My question is to the Attorney-General. The government came out upon the release of the Victorian Law Reform Commission’s Improving the Justice System Response to Sexual Offences report saying that they would support a new affirmative consent model and a new stealthing offence, which is great news, but they have remained silent on the rest of the 91 recommendations. I have spoken in this place before about a sexual assault reporting option, or a SARO, including a constituent in my electorate who would have liked an online option to report their sexual assault. Recommendations 19 and 20 of the VLRC report recommended a SARO equivalent through both centres against sexual assault and Victoria Police. New South Wales has a SARO through police, and it is hugely successful. My office has spoken to the individuals who run their SARO program, and the results are incredible. Victoria used to have such a scheme run through the South Eastern Centre Against Sexual Assault, but it was a victim of its own success and shut down due to underfunding. Attorney, will the state government acknowledge that Victoria needs an online, confidential, anonymous reporting option and commit to its implementation?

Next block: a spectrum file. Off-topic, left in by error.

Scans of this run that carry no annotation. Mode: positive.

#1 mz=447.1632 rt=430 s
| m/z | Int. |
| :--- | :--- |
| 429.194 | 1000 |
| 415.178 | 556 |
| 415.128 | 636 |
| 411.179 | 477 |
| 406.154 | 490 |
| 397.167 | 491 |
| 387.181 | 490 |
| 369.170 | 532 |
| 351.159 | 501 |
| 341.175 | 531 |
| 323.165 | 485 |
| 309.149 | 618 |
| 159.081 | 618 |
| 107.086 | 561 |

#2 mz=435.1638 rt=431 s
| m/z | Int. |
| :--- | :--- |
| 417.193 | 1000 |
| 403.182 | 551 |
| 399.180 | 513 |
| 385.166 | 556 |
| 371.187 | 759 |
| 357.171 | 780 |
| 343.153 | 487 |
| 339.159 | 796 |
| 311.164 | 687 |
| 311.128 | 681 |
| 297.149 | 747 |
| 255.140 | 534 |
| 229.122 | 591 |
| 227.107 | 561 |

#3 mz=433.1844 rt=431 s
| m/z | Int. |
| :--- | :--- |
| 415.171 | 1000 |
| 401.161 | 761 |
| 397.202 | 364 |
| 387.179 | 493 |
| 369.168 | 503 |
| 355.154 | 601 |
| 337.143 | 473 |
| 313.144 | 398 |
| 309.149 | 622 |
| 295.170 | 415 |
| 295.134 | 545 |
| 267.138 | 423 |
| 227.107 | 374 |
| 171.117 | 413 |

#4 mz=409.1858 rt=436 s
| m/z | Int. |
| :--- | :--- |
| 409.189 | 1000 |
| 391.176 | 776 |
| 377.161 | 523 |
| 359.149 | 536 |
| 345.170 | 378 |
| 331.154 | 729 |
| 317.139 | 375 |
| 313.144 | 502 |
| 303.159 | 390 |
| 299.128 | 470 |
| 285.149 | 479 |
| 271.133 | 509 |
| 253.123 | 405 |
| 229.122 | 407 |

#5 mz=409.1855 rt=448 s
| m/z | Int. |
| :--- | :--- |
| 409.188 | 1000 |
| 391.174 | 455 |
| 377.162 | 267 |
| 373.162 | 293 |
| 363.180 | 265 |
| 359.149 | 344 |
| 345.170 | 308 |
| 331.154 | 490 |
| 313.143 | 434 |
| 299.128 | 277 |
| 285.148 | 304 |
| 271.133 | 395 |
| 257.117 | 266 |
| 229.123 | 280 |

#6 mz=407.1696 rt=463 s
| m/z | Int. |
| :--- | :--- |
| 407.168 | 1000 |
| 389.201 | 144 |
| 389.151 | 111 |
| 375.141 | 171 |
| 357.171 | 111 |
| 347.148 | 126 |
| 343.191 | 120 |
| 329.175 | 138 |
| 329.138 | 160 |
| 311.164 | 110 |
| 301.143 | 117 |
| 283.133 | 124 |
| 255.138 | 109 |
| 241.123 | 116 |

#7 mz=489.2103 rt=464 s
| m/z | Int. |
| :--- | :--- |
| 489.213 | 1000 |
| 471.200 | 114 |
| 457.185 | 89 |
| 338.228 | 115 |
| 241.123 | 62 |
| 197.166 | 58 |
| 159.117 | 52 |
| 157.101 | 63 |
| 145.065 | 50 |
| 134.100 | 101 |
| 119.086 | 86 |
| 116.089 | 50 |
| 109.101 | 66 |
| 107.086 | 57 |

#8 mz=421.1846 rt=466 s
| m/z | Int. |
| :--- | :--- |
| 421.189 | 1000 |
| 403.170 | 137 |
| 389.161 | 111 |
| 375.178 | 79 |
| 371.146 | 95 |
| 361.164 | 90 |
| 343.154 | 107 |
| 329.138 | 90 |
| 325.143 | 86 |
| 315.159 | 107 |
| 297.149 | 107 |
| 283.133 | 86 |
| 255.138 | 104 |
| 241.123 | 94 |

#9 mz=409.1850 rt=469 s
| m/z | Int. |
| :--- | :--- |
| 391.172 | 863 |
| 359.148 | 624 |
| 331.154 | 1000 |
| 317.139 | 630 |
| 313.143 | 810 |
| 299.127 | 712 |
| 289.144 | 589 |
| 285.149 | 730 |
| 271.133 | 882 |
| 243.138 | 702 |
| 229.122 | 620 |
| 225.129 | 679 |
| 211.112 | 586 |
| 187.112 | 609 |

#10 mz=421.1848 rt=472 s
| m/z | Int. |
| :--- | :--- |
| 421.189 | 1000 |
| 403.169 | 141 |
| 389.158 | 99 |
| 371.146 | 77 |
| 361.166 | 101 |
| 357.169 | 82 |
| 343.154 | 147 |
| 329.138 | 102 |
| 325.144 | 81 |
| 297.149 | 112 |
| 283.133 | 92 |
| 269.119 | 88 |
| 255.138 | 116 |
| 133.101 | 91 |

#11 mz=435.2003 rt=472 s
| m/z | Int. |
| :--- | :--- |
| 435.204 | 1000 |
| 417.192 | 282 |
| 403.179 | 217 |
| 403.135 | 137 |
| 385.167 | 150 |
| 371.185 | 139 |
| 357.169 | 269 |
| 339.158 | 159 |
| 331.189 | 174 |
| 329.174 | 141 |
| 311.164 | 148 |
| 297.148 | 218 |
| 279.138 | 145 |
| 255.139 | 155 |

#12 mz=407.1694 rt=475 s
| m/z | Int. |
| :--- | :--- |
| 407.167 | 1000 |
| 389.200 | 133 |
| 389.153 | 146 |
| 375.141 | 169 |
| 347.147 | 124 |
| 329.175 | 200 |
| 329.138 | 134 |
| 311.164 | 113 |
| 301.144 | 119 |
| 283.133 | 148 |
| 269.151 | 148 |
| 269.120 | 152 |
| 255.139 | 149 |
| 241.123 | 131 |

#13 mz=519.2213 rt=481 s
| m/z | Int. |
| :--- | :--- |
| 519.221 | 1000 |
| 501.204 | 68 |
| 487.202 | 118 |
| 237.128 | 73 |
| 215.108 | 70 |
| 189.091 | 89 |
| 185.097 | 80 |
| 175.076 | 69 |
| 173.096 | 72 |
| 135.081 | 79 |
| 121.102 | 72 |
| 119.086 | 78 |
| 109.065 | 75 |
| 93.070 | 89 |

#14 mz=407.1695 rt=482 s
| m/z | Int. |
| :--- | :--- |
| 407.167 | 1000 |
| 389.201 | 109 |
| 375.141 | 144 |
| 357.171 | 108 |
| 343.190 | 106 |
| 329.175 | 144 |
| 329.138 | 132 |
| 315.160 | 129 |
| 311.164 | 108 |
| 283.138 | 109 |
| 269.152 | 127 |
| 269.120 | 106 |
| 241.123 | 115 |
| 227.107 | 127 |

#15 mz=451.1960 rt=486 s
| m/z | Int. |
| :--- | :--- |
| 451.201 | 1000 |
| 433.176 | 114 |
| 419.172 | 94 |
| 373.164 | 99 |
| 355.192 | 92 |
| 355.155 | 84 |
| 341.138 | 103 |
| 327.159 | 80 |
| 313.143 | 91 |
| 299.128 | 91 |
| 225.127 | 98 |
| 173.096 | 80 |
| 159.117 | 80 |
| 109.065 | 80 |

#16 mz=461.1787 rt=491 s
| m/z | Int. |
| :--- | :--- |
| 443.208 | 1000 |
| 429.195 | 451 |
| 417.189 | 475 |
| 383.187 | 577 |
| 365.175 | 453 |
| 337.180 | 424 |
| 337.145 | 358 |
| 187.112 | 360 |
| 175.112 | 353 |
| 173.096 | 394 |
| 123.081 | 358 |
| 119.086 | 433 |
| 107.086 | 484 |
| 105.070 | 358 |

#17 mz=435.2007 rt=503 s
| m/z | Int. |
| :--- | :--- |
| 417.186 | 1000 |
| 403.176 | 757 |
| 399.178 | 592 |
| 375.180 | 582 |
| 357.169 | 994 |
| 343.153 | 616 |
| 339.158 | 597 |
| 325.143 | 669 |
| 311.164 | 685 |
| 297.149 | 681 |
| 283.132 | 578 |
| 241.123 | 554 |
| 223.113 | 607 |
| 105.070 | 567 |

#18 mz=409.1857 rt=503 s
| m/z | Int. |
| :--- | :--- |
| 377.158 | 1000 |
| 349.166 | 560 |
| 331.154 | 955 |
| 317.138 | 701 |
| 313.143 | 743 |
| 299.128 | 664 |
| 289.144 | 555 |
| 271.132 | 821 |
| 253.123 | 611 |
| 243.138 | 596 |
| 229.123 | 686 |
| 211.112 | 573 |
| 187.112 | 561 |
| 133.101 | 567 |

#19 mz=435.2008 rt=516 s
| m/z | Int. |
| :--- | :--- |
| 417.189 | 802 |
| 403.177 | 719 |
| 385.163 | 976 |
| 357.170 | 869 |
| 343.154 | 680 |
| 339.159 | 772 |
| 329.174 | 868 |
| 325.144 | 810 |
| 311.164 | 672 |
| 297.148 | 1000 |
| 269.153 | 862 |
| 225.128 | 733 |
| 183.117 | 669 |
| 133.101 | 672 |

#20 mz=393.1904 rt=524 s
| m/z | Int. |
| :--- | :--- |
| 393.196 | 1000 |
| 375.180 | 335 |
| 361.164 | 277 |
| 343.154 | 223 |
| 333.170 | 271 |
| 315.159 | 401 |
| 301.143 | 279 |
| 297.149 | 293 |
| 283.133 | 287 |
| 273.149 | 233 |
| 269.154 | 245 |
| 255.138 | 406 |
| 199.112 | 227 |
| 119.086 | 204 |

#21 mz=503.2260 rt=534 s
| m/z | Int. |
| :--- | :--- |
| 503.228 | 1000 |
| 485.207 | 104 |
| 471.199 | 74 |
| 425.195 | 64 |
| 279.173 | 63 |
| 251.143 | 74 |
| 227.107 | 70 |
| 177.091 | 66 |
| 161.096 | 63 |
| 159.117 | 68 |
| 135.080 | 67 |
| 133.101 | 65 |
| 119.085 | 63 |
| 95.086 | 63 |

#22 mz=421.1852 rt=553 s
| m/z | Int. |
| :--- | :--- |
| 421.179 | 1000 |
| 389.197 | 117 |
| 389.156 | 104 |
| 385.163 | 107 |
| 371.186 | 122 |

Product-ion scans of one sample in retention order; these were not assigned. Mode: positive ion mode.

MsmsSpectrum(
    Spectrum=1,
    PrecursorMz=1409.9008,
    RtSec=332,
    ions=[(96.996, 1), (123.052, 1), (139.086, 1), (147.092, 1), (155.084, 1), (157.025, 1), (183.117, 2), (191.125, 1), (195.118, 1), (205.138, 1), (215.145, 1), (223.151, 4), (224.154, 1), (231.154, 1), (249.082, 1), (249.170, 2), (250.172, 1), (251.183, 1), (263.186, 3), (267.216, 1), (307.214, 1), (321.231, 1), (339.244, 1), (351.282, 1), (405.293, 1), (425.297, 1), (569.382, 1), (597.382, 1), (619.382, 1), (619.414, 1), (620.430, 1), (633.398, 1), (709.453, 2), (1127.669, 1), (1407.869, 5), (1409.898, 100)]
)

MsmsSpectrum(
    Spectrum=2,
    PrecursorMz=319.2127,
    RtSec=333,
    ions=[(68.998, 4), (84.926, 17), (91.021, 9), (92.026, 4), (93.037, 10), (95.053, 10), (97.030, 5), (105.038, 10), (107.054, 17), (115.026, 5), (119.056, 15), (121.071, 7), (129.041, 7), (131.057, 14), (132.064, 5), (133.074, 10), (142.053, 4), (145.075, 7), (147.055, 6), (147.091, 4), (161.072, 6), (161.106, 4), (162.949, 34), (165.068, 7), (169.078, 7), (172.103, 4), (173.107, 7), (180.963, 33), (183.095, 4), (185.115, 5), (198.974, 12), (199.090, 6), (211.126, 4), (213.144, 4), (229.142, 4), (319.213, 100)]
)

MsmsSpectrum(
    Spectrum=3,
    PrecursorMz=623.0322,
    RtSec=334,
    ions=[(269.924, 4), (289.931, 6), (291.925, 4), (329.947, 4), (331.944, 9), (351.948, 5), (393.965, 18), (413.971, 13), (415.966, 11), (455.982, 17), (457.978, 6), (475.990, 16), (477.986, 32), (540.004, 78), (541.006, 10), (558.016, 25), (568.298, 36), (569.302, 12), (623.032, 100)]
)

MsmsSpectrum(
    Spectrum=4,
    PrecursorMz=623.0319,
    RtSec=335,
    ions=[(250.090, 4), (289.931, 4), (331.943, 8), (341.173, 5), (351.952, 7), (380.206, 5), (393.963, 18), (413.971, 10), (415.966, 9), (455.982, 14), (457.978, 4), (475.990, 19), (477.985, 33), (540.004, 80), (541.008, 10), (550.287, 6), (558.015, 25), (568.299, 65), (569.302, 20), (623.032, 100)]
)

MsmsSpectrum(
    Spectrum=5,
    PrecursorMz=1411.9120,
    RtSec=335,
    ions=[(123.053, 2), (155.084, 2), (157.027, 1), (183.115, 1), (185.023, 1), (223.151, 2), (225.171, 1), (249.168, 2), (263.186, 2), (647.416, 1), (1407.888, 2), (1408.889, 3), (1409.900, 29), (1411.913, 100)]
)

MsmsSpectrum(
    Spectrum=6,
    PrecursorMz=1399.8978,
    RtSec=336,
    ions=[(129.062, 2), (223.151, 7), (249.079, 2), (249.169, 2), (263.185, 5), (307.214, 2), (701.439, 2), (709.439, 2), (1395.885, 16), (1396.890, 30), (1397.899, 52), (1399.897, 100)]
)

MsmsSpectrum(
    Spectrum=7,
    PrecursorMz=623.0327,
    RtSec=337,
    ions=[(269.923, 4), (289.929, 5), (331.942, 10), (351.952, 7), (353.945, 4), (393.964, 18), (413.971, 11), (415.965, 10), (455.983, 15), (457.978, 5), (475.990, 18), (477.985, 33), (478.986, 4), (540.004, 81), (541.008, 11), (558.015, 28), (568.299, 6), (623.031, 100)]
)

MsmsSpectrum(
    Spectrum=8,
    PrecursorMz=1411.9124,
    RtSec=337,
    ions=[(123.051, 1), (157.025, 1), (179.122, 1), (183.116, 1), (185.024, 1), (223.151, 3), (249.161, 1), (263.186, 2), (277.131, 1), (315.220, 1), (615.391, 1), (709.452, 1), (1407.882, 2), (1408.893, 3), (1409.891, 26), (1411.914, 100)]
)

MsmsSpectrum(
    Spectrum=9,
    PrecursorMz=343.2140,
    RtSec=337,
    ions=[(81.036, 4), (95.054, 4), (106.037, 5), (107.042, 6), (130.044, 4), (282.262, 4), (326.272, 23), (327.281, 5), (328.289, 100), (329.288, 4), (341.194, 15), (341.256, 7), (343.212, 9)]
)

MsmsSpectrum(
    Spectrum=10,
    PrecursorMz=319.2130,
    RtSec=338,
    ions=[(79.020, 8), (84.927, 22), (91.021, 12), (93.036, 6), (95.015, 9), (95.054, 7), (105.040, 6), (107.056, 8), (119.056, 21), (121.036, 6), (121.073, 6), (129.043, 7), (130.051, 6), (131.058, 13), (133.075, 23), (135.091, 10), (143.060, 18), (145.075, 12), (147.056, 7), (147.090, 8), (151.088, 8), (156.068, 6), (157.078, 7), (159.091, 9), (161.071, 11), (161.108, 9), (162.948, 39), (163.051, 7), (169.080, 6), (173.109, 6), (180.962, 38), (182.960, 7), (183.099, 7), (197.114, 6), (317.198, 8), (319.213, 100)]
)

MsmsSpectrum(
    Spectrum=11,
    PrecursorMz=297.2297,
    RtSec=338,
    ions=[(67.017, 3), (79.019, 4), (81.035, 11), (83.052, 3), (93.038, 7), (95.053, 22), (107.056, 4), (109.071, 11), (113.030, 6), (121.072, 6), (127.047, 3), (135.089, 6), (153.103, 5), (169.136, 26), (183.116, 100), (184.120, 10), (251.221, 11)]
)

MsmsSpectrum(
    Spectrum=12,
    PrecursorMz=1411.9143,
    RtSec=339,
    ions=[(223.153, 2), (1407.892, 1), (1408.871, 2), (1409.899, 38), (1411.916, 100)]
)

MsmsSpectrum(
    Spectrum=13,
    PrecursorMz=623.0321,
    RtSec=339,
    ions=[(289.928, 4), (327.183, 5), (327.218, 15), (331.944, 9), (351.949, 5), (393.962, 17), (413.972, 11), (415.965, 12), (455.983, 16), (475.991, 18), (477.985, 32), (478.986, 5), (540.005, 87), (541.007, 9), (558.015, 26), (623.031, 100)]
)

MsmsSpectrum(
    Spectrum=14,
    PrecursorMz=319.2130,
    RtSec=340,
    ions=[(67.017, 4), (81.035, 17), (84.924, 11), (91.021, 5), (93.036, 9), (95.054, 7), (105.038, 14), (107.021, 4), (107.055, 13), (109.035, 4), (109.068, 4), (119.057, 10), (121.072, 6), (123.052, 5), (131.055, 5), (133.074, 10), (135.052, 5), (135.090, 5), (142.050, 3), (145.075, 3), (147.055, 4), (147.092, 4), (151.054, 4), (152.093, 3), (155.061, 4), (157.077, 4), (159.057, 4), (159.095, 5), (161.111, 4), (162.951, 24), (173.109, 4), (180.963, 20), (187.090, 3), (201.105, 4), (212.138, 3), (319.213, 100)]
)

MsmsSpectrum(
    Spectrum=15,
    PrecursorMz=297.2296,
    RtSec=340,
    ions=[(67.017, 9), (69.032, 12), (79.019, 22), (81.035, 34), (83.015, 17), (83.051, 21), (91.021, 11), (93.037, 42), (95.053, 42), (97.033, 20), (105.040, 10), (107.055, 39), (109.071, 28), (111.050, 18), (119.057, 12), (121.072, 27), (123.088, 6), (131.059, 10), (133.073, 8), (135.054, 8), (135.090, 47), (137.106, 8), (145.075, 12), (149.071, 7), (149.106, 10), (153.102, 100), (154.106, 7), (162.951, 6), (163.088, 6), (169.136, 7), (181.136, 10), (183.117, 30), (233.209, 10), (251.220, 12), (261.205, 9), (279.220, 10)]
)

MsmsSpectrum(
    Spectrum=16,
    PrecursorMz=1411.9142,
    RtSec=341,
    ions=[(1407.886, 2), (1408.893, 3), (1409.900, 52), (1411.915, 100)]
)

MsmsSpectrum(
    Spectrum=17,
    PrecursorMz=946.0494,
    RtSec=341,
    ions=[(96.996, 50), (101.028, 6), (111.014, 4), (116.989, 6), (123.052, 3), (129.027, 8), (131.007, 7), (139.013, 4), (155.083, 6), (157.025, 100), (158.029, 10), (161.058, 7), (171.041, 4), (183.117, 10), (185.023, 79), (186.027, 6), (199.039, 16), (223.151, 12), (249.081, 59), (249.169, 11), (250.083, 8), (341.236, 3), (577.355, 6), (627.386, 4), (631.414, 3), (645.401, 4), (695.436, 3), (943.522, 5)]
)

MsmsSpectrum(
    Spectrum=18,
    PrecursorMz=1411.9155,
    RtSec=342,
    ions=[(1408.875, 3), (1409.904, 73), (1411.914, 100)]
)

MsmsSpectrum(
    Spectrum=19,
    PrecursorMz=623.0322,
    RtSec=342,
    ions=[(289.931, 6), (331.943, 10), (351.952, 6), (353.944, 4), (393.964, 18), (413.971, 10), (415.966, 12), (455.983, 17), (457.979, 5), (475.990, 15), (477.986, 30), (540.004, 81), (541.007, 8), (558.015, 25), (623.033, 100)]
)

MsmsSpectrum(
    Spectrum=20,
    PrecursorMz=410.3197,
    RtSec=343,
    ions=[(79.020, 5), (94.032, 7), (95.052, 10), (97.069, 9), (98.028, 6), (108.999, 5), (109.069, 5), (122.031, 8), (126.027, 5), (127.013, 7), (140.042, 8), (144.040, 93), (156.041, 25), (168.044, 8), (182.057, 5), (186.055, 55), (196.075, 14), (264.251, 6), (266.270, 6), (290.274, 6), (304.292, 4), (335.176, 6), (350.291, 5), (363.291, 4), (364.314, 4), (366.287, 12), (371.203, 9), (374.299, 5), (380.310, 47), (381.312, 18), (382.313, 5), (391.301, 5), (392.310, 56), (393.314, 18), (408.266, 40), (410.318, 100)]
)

Thanks, Attorney. I am a little bit disappointed by that statement. It is something that not only the VLRC report has called for but also academics such as Associate Professor Georgina Heydon, who is currently investigating best practice for sexual assault reporting options, RMIT’s Centre for Innovative Justice, Victoria Police, the Victorian Centres Against Sexual Assault Forum and victim-survivors. There are clearly things that need to be worked through, like you stated, and these include resourcing the scheme adequately so the reports can be responded to in short time frames, how mandatory reporting of children might intersect, how data should or could be stored and how security can be maintained, but it should not stop the recommendations from being acted upon. If the government will not commit to acquitting this recommendation of providing alternative reporting options for sexual assault survivors, how will you address these clear gaps in reporting?